First 40 days critical for cotton production
Experts agree on the importance of a good, vigorous start with a cotton crop.
To get the crop off to a healthy growing season, the National Cotton Council and Cotton Foundation say the most critical period in cotton production is the first 40 days. They note the crop’s early-season vigor, and overall uniformity and plant health depends greatly on that time period.
With that, the cotton crop’s ultimate yield and fiber potential begin with variety selection and seed quality at planting.
Gaylon Morgan, Texas AgriLife Extension Service state cotton specialist, College Station, agrees with the importance of early-season decisions and says it starts with variety.
“Variety selection is the most important decision made during the year,” Morgan says. “Unlike herbicide or insecticide decisions that can be changed during the season to address specific conditions and pests, variety selection is made only once, and variety decision dictates the management of the field for the entire season.”
• Variety selection is the most important decision a grower must make.
• Yield and fiber quality also are key considerations.
• In 2011, 86% of Texas acreage was planted in transgenic varieties.
He says variety selection should be based on genetics first and transgenic technology second.
In fine-tuning cotton production, Morgan advises focusing major attention on agronomic characteristics including yield, fiber quality and maturity.
The council suggests choosing varieties that yield as the ultimate measure, with fiber quality a close second in priority.
Fiber quality has become increasingly important today as more than 70% of the annual U.S. cotton crop is exported. That means that staple length, strength, micronaire (fiber thickness), uniformity and leaf grades all are important factors to consider.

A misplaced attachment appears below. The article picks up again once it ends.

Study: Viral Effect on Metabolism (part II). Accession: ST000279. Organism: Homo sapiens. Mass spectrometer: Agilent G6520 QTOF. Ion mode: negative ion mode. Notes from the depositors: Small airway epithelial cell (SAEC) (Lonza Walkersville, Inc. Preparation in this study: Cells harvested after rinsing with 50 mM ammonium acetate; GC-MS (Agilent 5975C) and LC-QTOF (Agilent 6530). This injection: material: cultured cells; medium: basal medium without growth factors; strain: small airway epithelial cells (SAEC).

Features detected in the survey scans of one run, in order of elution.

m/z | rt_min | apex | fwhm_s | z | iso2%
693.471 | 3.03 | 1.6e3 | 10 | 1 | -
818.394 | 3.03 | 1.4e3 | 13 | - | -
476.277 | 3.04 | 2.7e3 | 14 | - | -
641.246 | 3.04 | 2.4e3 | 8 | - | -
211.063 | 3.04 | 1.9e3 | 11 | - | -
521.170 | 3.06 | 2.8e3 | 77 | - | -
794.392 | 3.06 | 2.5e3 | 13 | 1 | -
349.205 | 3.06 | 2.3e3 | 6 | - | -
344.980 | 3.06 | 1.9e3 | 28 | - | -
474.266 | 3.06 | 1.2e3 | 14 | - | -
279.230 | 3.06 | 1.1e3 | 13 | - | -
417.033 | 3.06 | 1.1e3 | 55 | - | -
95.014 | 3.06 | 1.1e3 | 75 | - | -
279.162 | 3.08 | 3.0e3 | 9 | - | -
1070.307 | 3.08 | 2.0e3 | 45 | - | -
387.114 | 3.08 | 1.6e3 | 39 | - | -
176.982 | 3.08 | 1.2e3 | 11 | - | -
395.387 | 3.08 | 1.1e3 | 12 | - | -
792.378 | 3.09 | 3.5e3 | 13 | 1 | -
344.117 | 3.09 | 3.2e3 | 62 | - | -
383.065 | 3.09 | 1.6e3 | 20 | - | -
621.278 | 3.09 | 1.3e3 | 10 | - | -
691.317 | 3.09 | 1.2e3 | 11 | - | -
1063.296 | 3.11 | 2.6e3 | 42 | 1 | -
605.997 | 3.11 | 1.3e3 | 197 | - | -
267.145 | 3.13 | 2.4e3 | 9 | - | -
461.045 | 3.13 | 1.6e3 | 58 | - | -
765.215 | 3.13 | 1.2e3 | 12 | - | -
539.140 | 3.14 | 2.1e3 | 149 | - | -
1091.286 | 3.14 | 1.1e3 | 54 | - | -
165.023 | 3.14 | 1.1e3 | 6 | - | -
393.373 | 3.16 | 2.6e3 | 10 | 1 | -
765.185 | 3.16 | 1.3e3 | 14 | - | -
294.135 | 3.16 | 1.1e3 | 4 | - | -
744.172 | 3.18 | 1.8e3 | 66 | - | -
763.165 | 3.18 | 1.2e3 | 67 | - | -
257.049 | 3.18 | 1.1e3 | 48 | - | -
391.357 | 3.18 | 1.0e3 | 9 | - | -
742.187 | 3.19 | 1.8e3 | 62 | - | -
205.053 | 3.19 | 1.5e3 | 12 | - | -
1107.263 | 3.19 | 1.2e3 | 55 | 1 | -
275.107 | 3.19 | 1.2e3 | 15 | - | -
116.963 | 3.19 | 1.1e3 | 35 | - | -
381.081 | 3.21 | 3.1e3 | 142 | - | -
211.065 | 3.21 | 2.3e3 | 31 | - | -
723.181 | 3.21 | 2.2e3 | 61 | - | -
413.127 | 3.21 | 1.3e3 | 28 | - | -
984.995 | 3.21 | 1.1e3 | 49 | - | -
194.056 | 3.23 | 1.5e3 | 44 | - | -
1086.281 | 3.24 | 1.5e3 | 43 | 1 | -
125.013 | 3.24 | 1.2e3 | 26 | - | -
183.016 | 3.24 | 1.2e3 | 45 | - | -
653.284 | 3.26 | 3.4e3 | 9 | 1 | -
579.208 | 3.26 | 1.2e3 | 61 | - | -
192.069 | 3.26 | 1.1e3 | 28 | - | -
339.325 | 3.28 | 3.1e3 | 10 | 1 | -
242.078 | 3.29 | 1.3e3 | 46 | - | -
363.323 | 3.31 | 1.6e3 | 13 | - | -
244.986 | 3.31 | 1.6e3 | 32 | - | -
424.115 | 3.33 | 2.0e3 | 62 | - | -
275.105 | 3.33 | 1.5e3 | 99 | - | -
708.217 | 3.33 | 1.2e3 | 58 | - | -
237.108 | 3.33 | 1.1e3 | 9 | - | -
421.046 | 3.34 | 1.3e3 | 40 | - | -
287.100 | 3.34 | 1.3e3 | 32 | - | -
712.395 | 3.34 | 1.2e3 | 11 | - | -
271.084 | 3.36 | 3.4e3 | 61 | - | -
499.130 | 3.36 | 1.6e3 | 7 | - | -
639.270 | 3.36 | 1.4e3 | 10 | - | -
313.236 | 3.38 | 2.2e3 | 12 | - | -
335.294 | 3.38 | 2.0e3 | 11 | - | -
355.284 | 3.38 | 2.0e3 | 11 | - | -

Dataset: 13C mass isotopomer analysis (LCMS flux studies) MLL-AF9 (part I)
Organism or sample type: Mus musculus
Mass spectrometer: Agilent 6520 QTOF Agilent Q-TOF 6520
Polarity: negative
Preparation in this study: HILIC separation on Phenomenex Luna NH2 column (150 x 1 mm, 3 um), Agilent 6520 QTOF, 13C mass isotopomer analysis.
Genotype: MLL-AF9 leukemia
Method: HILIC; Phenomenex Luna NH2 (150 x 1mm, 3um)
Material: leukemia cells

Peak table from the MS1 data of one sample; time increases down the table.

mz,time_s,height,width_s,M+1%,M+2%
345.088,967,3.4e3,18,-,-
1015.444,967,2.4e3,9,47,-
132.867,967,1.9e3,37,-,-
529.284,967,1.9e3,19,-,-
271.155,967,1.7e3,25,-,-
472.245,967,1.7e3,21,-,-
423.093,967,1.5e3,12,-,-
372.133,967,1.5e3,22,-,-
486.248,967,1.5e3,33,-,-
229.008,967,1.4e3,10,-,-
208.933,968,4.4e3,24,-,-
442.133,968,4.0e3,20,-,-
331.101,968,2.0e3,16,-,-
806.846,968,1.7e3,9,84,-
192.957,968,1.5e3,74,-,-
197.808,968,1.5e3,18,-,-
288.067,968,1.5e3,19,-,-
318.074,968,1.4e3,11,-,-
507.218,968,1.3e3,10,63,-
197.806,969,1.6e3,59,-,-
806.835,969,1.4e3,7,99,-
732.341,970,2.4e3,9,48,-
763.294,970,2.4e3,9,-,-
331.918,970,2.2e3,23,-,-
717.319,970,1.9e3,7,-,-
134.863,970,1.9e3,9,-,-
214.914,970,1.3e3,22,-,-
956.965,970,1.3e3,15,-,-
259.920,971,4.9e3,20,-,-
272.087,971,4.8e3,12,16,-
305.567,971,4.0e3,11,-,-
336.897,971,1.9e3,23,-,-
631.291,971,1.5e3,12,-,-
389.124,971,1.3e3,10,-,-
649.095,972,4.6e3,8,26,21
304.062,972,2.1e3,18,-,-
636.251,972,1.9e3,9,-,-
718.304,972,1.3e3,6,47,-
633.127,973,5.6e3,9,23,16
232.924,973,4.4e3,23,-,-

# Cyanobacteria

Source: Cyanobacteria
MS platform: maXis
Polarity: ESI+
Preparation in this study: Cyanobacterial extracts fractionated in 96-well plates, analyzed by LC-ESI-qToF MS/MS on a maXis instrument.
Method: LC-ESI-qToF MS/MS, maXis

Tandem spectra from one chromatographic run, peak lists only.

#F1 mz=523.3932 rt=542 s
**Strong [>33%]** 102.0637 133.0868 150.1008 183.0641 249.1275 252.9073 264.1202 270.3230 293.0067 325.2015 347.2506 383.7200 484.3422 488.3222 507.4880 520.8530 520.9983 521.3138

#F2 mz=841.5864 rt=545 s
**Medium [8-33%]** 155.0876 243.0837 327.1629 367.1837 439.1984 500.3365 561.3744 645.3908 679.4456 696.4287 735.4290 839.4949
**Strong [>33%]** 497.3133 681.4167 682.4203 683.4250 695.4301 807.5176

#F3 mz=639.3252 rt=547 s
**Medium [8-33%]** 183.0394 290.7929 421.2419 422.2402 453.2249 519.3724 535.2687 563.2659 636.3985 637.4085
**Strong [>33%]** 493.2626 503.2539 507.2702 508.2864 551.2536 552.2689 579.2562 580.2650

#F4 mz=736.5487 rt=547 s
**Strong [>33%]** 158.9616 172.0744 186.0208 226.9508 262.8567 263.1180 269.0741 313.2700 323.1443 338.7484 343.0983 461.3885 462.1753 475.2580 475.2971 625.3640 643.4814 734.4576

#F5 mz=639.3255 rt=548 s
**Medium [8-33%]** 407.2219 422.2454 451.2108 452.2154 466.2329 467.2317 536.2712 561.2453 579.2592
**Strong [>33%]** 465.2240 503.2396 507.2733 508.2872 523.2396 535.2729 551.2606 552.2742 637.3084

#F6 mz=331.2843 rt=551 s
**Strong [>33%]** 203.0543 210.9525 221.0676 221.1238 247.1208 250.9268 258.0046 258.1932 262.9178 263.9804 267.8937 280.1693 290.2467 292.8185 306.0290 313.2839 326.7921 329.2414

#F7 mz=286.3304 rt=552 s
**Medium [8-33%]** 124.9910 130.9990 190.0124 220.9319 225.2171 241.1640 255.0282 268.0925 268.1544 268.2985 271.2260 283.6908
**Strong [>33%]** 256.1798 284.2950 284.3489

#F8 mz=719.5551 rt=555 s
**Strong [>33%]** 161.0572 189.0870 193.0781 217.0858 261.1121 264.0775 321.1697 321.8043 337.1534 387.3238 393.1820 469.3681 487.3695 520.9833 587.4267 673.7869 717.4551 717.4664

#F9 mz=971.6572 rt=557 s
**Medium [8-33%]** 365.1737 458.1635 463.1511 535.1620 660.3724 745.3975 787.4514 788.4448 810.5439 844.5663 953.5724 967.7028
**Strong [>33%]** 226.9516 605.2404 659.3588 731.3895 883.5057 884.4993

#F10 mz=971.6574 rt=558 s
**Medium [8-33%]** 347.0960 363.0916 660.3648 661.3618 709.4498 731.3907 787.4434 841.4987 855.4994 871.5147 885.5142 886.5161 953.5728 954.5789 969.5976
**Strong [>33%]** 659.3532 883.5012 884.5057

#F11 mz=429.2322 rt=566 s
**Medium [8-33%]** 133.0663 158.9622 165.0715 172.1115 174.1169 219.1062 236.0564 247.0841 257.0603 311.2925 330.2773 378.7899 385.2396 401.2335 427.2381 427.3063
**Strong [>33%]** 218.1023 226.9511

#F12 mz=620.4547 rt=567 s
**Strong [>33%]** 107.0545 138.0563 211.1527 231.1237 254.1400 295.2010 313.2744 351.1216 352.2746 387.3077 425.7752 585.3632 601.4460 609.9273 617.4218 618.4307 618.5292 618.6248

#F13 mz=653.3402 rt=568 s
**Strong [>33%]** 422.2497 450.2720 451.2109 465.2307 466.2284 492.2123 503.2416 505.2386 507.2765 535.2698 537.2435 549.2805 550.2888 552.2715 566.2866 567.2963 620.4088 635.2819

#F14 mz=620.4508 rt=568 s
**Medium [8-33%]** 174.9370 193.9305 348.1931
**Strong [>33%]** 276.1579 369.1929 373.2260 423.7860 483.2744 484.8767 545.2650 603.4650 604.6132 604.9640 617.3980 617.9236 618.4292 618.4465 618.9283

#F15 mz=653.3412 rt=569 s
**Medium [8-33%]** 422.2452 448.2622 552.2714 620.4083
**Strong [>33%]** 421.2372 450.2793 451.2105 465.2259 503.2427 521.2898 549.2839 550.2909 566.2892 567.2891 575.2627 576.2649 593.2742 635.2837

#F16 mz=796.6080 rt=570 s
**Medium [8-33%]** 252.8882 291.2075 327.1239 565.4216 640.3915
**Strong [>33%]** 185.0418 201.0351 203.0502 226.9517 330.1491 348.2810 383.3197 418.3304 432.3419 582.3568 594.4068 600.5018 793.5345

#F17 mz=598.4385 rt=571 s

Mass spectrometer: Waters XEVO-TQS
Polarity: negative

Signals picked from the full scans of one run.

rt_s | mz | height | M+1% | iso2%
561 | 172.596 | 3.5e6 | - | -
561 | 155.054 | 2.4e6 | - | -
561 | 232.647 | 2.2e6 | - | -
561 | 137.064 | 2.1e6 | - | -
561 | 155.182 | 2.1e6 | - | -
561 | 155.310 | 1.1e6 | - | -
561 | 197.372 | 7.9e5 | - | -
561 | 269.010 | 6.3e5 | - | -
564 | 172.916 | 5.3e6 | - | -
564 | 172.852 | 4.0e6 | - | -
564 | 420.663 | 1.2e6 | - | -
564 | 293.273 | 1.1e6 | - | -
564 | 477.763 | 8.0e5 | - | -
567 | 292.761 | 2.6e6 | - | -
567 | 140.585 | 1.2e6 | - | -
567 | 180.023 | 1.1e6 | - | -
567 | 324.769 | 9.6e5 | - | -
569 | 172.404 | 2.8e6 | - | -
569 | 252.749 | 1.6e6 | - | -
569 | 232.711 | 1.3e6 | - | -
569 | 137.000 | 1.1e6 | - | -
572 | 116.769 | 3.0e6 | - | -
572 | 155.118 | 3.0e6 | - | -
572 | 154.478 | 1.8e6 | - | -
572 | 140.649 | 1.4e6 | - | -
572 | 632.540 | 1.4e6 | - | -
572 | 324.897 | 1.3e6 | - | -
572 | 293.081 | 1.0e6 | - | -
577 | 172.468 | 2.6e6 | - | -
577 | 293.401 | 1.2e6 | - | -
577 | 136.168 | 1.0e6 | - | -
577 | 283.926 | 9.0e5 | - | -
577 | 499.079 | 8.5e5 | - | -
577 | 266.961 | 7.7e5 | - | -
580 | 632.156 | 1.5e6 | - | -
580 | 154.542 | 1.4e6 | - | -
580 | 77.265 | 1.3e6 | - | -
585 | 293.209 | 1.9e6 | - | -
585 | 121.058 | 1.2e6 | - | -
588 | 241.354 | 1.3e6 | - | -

Best for your farm
The council says that after yield and fiber quality as the first two priorities, consider crop maturity and specific traits that fit your farm.
Also consider planting three to four varieties to determine which cottons and trait combinations perform best for you. But always look at more than one year of variety data prior to devoting a large acreage of cotton to a new variety.
Remember high-quality seed is critical for that early success and the crop’s ultimate performance. Rapid germination and emergence is best because it both narrows the window for seedling disease and minimizes pest impact on cotton.
In addition to the standard warm germination test, a cool germination test is recommended for seed. A warm and cool vigor index of 160 is best (e.g., 90 warm germ plus 70 cool germ score equal 160). Anything below a 120 index is poor.
7.1 million acres in 2011
According to Texas A&M University, producers in Texas planted 7.1 million acres of cotton in 2011, about a million more acres than the year before, and 2 million acres more than two years earlier.
Morgan and his colleagues noted 86% of the state’s acreage was planted in transgenic varieties in 2011. As high as that percent is, the percentage of transgenic cotton acreage actually was down from 94% in 2010, and was the first percentage decrease in transgenic acres since the technology became commercially available.
With the worst stretch of drought in Texas history, roughly half of the state’s 2011 cotton crop eventually was abandoned for record abandonment.
This article published in the February, 2012 edition of THE FARMER-STOCKMAN.